[Q] Anyone using [ AT&T Keep In Touch PCMCIA Modem ] in their Aero?

[A] I am, and it's wonderful. I haven't had a single glitch. Lot of folks
complained about the MegaHurts modems, and I was a little anxious about using a
non-Compaq product, but it was literally plug-n-play.

[Q] What about the Motorola Power or Compaq's Speedpaq cellular modem.

[A] My Aero 4/33c killed 3 (three) Motorola Power PCMCIA 14.4 modems in 2.5
weeks. I'd be able to power it up once, use it, and then the next power up, the
POWER flakes out and returns an "Card not configured" error. Tech support at PC
Connection, where I bought the unit, got the same problem and burned a few of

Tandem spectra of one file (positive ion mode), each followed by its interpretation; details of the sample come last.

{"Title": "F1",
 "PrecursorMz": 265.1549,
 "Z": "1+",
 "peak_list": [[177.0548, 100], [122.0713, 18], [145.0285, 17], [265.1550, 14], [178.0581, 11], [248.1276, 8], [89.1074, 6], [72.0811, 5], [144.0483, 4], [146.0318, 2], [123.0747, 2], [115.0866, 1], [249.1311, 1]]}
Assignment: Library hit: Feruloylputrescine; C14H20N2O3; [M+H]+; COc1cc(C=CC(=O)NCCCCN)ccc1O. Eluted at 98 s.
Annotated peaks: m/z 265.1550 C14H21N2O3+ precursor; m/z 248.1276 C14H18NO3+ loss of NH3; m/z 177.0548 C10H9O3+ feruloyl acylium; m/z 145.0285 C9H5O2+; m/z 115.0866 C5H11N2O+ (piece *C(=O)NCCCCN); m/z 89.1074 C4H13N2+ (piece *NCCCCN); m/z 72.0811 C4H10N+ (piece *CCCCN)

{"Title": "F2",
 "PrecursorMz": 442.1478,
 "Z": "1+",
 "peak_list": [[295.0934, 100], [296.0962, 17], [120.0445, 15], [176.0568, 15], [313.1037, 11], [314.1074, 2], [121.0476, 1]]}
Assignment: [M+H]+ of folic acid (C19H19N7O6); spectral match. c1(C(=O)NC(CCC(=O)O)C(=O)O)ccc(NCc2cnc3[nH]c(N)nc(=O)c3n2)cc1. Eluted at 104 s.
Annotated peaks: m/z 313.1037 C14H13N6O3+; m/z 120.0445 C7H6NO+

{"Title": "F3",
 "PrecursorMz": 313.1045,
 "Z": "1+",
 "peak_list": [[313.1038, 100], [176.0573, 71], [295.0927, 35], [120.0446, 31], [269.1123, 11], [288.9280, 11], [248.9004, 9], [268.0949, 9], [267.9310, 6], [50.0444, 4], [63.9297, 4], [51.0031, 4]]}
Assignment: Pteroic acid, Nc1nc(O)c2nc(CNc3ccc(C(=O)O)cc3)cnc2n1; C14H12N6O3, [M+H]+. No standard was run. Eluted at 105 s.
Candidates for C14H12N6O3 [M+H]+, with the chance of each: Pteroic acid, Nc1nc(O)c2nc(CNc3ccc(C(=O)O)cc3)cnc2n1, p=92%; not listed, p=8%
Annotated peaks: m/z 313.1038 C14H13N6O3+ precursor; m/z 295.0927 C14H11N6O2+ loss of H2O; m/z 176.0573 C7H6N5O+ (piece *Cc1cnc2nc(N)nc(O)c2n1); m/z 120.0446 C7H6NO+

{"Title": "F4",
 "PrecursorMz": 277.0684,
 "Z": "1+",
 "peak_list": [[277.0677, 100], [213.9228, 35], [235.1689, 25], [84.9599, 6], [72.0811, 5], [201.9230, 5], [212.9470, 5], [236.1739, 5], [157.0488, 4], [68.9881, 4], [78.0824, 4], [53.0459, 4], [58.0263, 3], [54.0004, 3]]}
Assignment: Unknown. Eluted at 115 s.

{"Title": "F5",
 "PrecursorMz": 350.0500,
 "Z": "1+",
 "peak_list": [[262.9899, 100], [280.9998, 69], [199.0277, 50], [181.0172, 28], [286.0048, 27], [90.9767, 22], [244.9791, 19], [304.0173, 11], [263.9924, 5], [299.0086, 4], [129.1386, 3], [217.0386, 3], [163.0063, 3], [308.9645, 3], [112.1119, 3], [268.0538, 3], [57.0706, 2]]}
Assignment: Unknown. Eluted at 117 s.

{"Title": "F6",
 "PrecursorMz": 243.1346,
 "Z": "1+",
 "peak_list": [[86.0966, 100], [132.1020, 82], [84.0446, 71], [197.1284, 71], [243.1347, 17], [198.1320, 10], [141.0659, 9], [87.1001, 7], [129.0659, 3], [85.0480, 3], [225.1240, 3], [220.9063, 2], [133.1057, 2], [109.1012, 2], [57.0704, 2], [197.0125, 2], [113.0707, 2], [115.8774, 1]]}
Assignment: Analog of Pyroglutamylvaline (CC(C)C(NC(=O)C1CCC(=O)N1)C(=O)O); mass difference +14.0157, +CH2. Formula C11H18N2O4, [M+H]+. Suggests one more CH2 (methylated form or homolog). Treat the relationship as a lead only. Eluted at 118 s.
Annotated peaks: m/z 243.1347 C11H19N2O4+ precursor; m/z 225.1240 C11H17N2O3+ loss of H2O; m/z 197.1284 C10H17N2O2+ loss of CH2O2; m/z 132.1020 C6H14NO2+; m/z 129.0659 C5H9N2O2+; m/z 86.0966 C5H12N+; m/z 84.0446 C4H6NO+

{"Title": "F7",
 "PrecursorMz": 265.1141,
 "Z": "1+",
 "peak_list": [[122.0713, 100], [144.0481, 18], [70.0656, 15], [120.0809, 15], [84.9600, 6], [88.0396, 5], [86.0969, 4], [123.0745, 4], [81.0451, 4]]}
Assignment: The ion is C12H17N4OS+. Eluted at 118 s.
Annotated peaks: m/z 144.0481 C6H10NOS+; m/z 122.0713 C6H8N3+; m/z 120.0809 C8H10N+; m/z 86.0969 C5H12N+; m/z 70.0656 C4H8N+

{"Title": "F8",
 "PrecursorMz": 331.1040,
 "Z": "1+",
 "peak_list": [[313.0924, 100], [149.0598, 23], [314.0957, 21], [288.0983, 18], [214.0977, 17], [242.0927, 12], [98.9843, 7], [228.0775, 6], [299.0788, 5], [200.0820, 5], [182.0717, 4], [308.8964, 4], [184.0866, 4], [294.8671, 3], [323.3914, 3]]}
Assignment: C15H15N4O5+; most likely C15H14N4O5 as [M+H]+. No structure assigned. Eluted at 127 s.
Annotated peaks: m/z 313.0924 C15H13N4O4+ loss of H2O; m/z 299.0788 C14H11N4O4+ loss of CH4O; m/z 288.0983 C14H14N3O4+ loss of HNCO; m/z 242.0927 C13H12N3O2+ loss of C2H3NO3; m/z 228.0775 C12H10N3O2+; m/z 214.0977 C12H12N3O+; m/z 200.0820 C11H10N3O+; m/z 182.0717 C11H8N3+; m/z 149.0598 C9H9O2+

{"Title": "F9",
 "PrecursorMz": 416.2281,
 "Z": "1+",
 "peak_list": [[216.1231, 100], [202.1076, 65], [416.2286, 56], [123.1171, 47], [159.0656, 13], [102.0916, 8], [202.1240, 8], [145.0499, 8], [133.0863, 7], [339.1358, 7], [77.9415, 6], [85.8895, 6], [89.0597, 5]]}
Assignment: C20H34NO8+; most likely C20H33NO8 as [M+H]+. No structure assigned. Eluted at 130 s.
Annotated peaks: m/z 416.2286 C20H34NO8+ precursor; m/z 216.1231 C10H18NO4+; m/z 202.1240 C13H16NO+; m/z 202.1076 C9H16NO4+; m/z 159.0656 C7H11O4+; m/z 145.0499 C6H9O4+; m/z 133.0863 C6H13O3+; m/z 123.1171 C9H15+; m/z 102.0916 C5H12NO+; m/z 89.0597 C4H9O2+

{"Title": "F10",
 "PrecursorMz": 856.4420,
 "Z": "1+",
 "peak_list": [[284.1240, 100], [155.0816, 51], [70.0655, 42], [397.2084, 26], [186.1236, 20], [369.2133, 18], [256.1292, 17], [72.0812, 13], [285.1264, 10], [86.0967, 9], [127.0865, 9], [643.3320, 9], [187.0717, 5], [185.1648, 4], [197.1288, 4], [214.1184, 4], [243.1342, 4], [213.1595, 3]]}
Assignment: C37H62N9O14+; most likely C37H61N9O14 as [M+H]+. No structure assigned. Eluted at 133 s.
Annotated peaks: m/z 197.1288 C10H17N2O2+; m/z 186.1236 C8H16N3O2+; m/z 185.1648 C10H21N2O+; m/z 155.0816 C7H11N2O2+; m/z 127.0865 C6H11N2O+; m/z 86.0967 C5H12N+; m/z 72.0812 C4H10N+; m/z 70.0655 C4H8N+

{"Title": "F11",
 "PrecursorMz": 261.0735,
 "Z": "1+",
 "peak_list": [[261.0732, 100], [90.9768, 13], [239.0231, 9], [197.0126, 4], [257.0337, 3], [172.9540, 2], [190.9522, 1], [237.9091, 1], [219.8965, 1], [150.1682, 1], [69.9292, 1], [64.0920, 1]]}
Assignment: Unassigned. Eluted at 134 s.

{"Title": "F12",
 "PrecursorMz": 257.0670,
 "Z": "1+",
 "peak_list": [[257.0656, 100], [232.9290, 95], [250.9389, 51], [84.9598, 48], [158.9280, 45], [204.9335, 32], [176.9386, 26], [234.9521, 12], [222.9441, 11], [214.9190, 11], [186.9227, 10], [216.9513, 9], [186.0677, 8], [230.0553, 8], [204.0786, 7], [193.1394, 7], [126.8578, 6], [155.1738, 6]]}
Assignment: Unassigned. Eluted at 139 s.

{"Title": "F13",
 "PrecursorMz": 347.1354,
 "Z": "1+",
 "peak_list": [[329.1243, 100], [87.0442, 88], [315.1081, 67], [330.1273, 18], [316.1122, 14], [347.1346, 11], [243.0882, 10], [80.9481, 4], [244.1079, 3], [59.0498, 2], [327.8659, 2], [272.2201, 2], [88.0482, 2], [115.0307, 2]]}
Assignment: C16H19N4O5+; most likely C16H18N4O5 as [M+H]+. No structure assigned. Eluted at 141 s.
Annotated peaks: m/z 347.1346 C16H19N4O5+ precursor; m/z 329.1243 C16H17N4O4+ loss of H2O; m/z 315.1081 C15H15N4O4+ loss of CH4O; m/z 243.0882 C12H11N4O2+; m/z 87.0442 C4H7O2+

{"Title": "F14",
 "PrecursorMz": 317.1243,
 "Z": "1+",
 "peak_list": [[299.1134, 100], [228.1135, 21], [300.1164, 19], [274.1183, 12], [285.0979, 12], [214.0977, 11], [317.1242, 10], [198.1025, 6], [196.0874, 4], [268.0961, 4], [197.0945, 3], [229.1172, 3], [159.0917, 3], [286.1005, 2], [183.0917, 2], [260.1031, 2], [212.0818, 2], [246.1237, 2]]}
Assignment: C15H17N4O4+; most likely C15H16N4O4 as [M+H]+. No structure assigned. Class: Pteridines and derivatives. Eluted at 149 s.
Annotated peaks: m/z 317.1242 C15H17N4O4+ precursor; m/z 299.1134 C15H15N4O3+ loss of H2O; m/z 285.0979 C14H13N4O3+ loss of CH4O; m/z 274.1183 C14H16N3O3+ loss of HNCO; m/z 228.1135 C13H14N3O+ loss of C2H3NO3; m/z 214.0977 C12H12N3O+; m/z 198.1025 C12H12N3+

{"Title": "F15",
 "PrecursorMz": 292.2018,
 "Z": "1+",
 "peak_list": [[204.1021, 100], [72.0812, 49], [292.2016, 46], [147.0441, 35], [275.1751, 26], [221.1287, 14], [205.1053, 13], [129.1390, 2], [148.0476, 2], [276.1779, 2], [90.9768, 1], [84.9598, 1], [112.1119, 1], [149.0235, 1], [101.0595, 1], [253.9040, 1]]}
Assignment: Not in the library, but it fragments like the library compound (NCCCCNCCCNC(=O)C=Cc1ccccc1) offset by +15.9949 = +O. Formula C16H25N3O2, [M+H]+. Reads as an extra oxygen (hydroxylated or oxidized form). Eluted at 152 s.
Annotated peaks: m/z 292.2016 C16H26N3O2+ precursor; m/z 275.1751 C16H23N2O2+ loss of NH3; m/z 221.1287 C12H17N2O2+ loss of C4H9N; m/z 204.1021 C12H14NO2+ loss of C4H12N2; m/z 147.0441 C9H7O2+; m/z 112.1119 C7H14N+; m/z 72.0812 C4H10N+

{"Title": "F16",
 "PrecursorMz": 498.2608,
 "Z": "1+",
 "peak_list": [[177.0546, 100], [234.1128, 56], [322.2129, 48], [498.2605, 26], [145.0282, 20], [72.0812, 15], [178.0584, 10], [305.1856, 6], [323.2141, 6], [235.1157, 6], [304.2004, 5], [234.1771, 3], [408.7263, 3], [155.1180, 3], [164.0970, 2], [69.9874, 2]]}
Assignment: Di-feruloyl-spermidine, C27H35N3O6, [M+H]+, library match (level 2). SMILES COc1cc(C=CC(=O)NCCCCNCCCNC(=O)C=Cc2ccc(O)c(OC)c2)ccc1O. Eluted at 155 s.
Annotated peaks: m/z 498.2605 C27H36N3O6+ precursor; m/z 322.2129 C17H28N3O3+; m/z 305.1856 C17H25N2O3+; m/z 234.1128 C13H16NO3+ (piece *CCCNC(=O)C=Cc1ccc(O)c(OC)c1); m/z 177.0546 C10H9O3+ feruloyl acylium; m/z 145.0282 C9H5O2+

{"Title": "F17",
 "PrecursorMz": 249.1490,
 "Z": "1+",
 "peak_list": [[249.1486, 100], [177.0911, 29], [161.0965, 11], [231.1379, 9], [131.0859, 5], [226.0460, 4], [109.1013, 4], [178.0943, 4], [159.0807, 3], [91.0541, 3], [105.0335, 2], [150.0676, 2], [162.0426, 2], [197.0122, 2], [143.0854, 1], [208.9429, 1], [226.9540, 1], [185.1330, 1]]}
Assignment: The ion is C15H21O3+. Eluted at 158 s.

their Motorola Power's. Compaq and Motorola Tech support kept blaming each
other; but I found Mot. to be much more courteous... Compaq... Motorola...
jeez, you'd think one or the other would be interested in this problem with the
product(s)...

[C] Date: Fri, 16 Aug 1996 14:16:47 -0400
From: Steve Pells <pells@HELIX.MGH.HARVARD.EDU>
Subject: Re: IBM Home and away modem/ethernet card

David T.S. Fraser wrote:
> 
> I just saw an ad which advertised the IBM "Home and Away" combination card
> (14.4 modem and 10-base-T ethernet) for about $70 (Canadian). I recall there
> being some mention of the card on this list about three months ago, but I
> don't remember what was mentioned about it.

It was me who started the thread on this card. I've been using it for a
couple of months now; brief summary of experience follows:

(i) Windows 3.1. Only used it as a modem. The included communications